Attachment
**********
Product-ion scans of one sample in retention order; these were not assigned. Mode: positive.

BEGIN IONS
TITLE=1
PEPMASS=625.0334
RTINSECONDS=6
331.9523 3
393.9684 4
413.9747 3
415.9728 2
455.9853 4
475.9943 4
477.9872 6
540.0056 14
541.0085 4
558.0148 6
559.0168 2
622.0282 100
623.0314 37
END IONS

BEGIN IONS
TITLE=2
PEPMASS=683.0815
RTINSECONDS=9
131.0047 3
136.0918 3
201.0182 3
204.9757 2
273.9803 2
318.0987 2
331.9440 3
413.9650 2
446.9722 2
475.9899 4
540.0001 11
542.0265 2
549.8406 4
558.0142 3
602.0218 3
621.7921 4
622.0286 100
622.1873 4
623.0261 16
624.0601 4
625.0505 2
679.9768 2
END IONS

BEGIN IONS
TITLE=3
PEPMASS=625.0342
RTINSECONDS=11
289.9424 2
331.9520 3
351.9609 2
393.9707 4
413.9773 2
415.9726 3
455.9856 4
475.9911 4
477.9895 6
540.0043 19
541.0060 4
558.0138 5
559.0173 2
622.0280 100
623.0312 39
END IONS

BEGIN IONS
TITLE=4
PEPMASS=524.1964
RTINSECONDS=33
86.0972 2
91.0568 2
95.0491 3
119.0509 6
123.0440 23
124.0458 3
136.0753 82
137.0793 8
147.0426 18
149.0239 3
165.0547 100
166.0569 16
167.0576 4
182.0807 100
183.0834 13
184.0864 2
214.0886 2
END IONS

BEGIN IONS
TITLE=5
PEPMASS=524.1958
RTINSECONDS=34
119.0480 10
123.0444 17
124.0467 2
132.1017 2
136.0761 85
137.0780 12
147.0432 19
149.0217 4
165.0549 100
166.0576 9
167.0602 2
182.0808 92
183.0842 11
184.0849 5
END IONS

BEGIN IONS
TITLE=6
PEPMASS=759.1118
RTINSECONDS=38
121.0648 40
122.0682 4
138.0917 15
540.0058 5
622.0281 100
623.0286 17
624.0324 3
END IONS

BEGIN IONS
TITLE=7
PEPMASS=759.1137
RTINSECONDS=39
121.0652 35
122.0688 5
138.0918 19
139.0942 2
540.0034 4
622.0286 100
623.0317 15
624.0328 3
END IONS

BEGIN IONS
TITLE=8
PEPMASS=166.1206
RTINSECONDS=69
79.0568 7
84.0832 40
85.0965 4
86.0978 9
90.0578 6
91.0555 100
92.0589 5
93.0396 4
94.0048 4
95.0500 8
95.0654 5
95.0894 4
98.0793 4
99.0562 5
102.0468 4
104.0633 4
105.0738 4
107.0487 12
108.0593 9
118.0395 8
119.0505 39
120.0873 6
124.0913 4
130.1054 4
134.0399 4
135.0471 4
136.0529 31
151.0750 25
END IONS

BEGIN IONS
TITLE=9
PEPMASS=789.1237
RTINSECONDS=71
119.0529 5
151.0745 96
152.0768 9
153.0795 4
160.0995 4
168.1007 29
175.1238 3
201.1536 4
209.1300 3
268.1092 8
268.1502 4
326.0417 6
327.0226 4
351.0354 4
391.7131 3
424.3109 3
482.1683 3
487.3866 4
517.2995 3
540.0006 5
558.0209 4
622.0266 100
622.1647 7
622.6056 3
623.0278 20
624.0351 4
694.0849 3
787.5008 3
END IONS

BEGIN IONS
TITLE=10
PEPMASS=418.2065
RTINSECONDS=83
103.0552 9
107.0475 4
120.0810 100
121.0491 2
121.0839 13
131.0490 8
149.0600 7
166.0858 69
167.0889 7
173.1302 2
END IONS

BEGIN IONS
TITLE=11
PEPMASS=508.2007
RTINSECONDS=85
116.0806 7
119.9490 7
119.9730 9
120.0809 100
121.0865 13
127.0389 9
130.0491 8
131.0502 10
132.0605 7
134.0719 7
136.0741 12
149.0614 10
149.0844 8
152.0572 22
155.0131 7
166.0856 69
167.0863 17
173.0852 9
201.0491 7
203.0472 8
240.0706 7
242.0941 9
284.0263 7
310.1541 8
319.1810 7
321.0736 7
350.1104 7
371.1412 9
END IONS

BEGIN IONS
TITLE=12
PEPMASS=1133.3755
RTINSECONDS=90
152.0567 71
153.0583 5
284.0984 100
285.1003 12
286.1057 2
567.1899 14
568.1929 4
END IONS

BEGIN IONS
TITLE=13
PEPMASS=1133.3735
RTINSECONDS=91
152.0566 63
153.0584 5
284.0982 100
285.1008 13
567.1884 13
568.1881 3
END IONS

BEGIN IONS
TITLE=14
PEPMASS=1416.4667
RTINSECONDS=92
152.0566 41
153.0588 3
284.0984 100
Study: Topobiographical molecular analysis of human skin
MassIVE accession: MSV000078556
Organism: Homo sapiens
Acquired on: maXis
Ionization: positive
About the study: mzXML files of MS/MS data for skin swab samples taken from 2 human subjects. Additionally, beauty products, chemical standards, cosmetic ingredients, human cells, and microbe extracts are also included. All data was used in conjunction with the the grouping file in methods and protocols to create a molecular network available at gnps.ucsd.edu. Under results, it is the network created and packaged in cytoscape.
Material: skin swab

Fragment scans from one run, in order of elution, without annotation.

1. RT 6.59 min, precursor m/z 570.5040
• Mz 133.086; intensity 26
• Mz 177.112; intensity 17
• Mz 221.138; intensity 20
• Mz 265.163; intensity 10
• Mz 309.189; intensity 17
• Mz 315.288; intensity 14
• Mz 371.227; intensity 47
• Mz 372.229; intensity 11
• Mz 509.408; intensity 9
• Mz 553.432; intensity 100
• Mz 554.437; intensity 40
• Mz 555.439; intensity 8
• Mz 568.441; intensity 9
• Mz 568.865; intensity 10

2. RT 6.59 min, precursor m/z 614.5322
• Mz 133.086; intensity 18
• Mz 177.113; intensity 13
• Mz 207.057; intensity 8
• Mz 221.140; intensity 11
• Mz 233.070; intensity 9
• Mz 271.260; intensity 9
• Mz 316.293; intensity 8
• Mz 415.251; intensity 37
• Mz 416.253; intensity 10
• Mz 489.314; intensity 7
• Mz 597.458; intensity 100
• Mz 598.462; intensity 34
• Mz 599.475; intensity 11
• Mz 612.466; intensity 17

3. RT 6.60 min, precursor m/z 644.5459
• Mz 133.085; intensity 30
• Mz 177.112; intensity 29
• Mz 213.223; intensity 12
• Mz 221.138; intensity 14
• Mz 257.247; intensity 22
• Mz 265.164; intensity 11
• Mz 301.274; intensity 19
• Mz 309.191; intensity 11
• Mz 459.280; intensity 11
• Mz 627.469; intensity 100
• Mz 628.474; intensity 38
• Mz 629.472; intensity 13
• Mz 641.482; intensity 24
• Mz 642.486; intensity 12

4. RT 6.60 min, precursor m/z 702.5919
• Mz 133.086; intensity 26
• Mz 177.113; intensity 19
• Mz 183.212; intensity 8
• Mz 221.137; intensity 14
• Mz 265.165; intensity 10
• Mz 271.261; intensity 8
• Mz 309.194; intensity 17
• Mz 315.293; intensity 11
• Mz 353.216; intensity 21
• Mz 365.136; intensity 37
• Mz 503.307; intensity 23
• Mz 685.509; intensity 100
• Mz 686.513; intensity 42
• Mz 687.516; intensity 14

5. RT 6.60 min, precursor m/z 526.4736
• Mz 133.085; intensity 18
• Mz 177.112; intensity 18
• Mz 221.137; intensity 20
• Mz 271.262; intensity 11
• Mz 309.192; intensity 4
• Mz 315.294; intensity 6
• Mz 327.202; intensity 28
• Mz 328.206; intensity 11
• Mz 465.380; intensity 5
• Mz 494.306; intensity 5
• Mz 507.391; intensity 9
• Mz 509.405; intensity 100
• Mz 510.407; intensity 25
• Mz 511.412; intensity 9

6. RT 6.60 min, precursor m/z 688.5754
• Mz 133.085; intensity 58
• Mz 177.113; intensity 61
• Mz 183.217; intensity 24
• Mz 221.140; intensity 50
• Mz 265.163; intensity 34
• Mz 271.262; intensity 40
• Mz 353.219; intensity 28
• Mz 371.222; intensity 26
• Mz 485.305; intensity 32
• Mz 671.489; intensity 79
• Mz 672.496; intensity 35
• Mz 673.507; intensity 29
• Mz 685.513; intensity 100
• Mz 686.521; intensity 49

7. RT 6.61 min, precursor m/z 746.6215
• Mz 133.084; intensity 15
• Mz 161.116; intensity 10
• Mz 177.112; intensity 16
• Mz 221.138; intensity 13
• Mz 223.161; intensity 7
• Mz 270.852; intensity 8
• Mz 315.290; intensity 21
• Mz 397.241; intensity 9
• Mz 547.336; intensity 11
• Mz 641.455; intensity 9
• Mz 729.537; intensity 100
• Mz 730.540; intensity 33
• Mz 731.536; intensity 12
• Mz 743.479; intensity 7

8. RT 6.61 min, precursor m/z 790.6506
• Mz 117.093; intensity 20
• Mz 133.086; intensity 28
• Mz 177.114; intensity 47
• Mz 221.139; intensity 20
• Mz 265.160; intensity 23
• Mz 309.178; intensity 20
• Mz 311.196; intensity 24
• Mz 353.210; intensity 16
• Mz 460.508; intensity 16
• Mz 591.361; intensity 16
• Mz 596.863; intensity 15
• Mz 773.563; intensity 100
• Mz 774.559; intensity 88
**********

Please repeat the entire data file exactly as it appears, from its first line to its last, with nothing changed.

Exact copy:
Product-ion scans of one sample in retention order; these were not assigned. Mode: positive.

BEGIN IONS
TITLE=1
PEPMASS=625.0334
RTINSECONDS=6
331.9523 3
393.9684 4
413.9747 3
415.9728 2
455.9853 4
475.9943 4
477.9872 6
540.0056 14
541.0085 4
558.0148 6
559.0168 2
622.0282 100
623.0314 37
END IONS

BEGIN IONS
TITLE=2
PEPMASS=683.0815
RTINSECONDS=9
131.0047 3
136.0918 3
201.0182 3
204.9757 2
273.9803 2
318.0987 2
331.9440 3
413.9650 2
446.9722 2
475.9899 4
540.0001 11
542.0265 2
549.8406 4
558.0142 3
602.0218 3
621.7921 4
622.0286 100
622.1873 4
623.0261 16
624.0601 4
625.0505 2
679.9768 2
END IONS

BEGIN IONS
TITLE=3
PEPMASS=625.0342
RTINSECONDS=11
289.9424 2
331.9520 3
351.9609 2
393.9707 4
413.9773 2
415.9726 3
455.9856 4
475.9911 4
477.9895 6
540.0043 19
541.0060 4
558.0138 5
559.0173 2
622.0280 100
623.0312 39
END IONS

BEGIN IONS
TITLE=4
PEPMASS=524.1964
RTINSECONDS=33
86.0972 2
91.0568 2
95.0491 3
119.0509 6
123.0440 23
124.0458 3
136.0753 82
137.0793 8
147.0426 18
149.0239 3
165.0547 100
166.0569 16
167.0576 4
182.0807 100
183.0834 13
184.0864 2
214.0886 2
END IONS

BEGIN IONS
TITLE=5
PEPMASS=524.1958
RTINSECONDS=34
119.0480 10
123.0444 17
124.0467 2
132.1017 2
136.0761 85
137.0780 12
147.0432 19
149.0217 4
165.0549 100
166.0576 9
167.0602 2
182.0808 92
183.0842 11
184.0849 5
END IONS

BEGIN IONS
TITLE=6
PEPMASS=759.1118
RTINSECONDS=38
121.0648 40
122.0682 4
138.0917 15
540.0058 5
622.0281 100
623.0286 17
624.0324 3
END IONS

BEGIN IONS
TITLE=7
PEPMASS=759.1137
RTINSECONDS=39
121.0652 35
122.0688 5
138.0918 19
139.0942 2
540.0034 4
622.0286 100
623.0317 15
624.0328 3
END IONS

BEGIN IONS
TITLE=8
PEPMASS=166.1206
RTINSECONDS=69
79.0568 7
84.0832 40
85.0965 4
86.0978 9
90.0578 6
91.0555 100
92.0589 5
93.0396 4
94.0048 4
95.0500 8
95.0654 5
95.0894 4
98.0793 4
99.0562 5
102.0468 4
104.0633 4
105.0738 4
107.0487 12
108.0593 9
118.0395 8
119.0505 39
120.0873 6
124.0913 4
130.1054 4
134.0399 4
135.0471 4
136.0529 31
151.0750 25
END IONS

BEGIN IONS
TITLE=9
PEPMASS=789.1237
RTINSECONDS=71
119.0529 5
151.0745 96
152.0768 9
153.0795 4
160.0995 4
168.1007 29
175.1238 3
201.1536 4
209.1300 3
268.1092 8
268.1502 4
326.0417 6
327.0226 4
351.0354 4
391.7131 3
424.3109 3
482.1683 3
487.3866 4
517.2995 3
540.0006 5
558.0209 4
622.0266 100
622.1647 7
622.6056 3
623.0278 20
624.0351 4
694.0849 3
787.5008 3
END IONS

BEGIN IONS
TITLE=10
PEPMASS=418.2065
RTINSECONDS=83
103.0552 9
107.0475 4
120.0810 100
121.0491 2
121.0839 13
131.0490 8
149.0600 7
166.0858 69
167.0889 7
173.1302 2
END IONS

BEGIN IONS
TITLE=11
PEPMASS=508.2007
RTINSECONDS=85
116.0806 7
119.9490 7
119.9730 9
120.0809 100
121.0865 13
127.0389 9
130.0491 8
131.0502 10
132.0605 7
134.0719 7
136.0741 12
149.0614 10
149.0844 8
152.0572 22
155.0131 7
166.0856 69
167.0863 17
173.0852 9
201.0491 7
203.0472 8
240.0706 7
242.0941 9
284.0263 7
310.1541 8
319.1810 7
321.0736 7
350.1104 7
371.1412 9
END IONS

BEGIN IONS
TITLE=12
PEPMASS=1133.3755
RTINSECONDS=90
152.0567 71
153.0583 5
284.0984 100
285.1003 12
286.1057 2
567.1899 14
568.1929 4
END IONS

BEGIN IONS
TITLE=13
PEPMASS=1133.3735
RTINSECONDS=91
152.0566 63
153.0584 5
284.0982 100
285.1008 13
567.1884 13
568.1881 3
END IONS

BEGIN IONS
TITLE=14
PEPMASS=1416.4667
RTINSECONDS=92
152.0566 41
153.0588 3
284.0984 100
Study: Topobiographical molecular analysis of human skin
MassIVE accession: MSV000078556
Organism: Homo sapiens
Acquired on: maXis
Ionization: positive
About the study: mzXML files of MS/MS data for skin swab samples taken from 2 human subjects. Additionally, beauty products, chemical standards, cosmetic ingredients, human cells, and microbe extracts are also included. All data was used in conjunction with the the grouping file in methods and protocols to create a molecular network available at gnps.ucsd.edu. Under results, it is the network created and packaged in cytoscape.
Material: skin swab

Fragment scans from one run, in order of elution, without annotation.

1. RT 6.59 min, precursor m/z 570.5040
• Mz 133.086; intensity 26
• Mz 177.112; intensity 17
• Mz 221.138; intensity 20
• Mz 265.163; intensity 10
• Mz 309.189; intensity 17
• Mz 315.288; intensity 14
• Mz 371.227; intensity 47
• Mz 372.229; intensity 11
• Mz 509.408; intensity 9
• Mz 553.432; intensity 100
• Mz 554.437; intensity 40
• Mz 555.439; intensity 8
• Mz 568.441; intensity 9
• Mz 568.865; intensity 10

2. RT 6.59 min, precursor m/z 614.5322
• Mz 133.086; intensity 18
• Mz 177.113; intensity 13
• Mz 207.057; intensity 8
• Mz 221.140; intensity 11
• Mz 233.070; intensity 9
• Mz 271.260; intensity 9
• Mz 316.293; intensity 8
• Mz 415.251; intensity 37
• Mz 416.253; intensity 10
• Mz 489.314; intensity 7
• Mz 597.458; intensity 100
• Mz 598.462; intensity 34
• Mz 599.475; intensity 11
• Mz 612.466; intensity 17

3. RT 6.60 min, precursor m/z 644.5459
• Mz 133.085; intensity 30
• Mz 177.112; intensity 29
• Mz 213.223; intensity 12
• Mz 221.138; intensity 14
• Mz 257.247; intensity 22
• Mz 265.164; intensity 11
• Mz 301.274; intensity 19
• Mz 309.191; intensity 11
• Mz 459.280; intensity 11
• Mz 627.469; intensity 100
• Mz 628.474; intensity 38
• Mz 629.472; intensity 13
• Mz 641.482; intensity 24
• Mz 642.486; intensity 12

4. RT 6.60 min, precursor m/z 702.5919
• Mz 133.086; intensity 26
• Mz 177.113; intensity 19
• Mz 183.212; intensity 8
• Mz 221.137; intensity 14
• Mz 265.165; intensity 10
• Mz 271.261; intensity 8
• Mz 309.194; intensity 17
• Mz 315.293; intensity 11
• Mz 353.216; intensity 21
• Mz 365.136; intensity 37
• Mz 503.307; intensity 23
• Mz 685.509; intensity 100
• Mz 686.513; intensity 42
• Mz 687.516; intensity 14

5. RT 6.60 min, precursor m/z 526.4736
• Mz 133.085; intensity 18
• Mz 177.112; intensity 18
• Mz 221.137; intensity 20
• Mz 271.262; intensity 11
• Mz 309.192; intensity 4
• Mz 315.294; intensity 6
• Mz 327.202; intensity 28
• Mz 328.206; intensity 11
• Mz 465.380; intensity 5
• Mz 494.306; intensity 5
• Mz 507.391; intensity 9
• Mz 509.405; intensity 100
• Mz 510.407; intensity 25
• Mz 511.412; intensity 9

6. RT 6.60 min, precursor m/z 688.5754
• Mz 133.085; intensity 58
• Mz 177.113; intensity 61
• Mz 183.217; intensity 24
• Mz 221.140; intensity 50
• Mz 265.163; intensity 34
• Mz 271.262; intensity 40
• Mz 353.219; intensity 28
• Mz 371.222; intensity 26
• Mz 485.305; intensity 32
• Mz 671.489; intensity 79
• Mz 672.496; intensity 35
• Mz 673.507; intensity 29
• Mz 685.513; intensity 100
• Mz 686.521; intensity 49

7. RT 6.61 min, precursor m/z 746.6215
• Mz 133.084; intensity 15
• Mz 161.116; intensity 10
• Mz 177.112; intensity 16
• Mz 221.138; intensity 13
• Mz 223.161; intensity 7
• Mz 270.852; intensity 8
• Mz 315.290; intensity 21
• Mz 397.241; intensity 9
• Mz 547.336; intensity 11
• Mz 641.455; intensity 9
• Mz 729.537; intensity 100
• Mz 730.540; intensity 33
• Mz 731.536; intensity 12
• Mz 743.479; intensity 7

8. RT 6.61 min, precursor m/z 790.6506
• Mz 117.093; intensity 20
• Mz 133.086; intensity 28
• Mz 177.114; intensity 47
• Mz 221.139; intensity 20
• Mz 265.160; intensity 23
• Mz 309.178; intensity 20
• Mz 311.196; intensity 24
• Mz 353.210; intensity 16
• Mz 460.508; intensity 16
• Mz 591.361; intensity 16
• Mz 596.863; intensity 15
• Mz 773.563; intensity 100
• Mz 774.559; intensity 88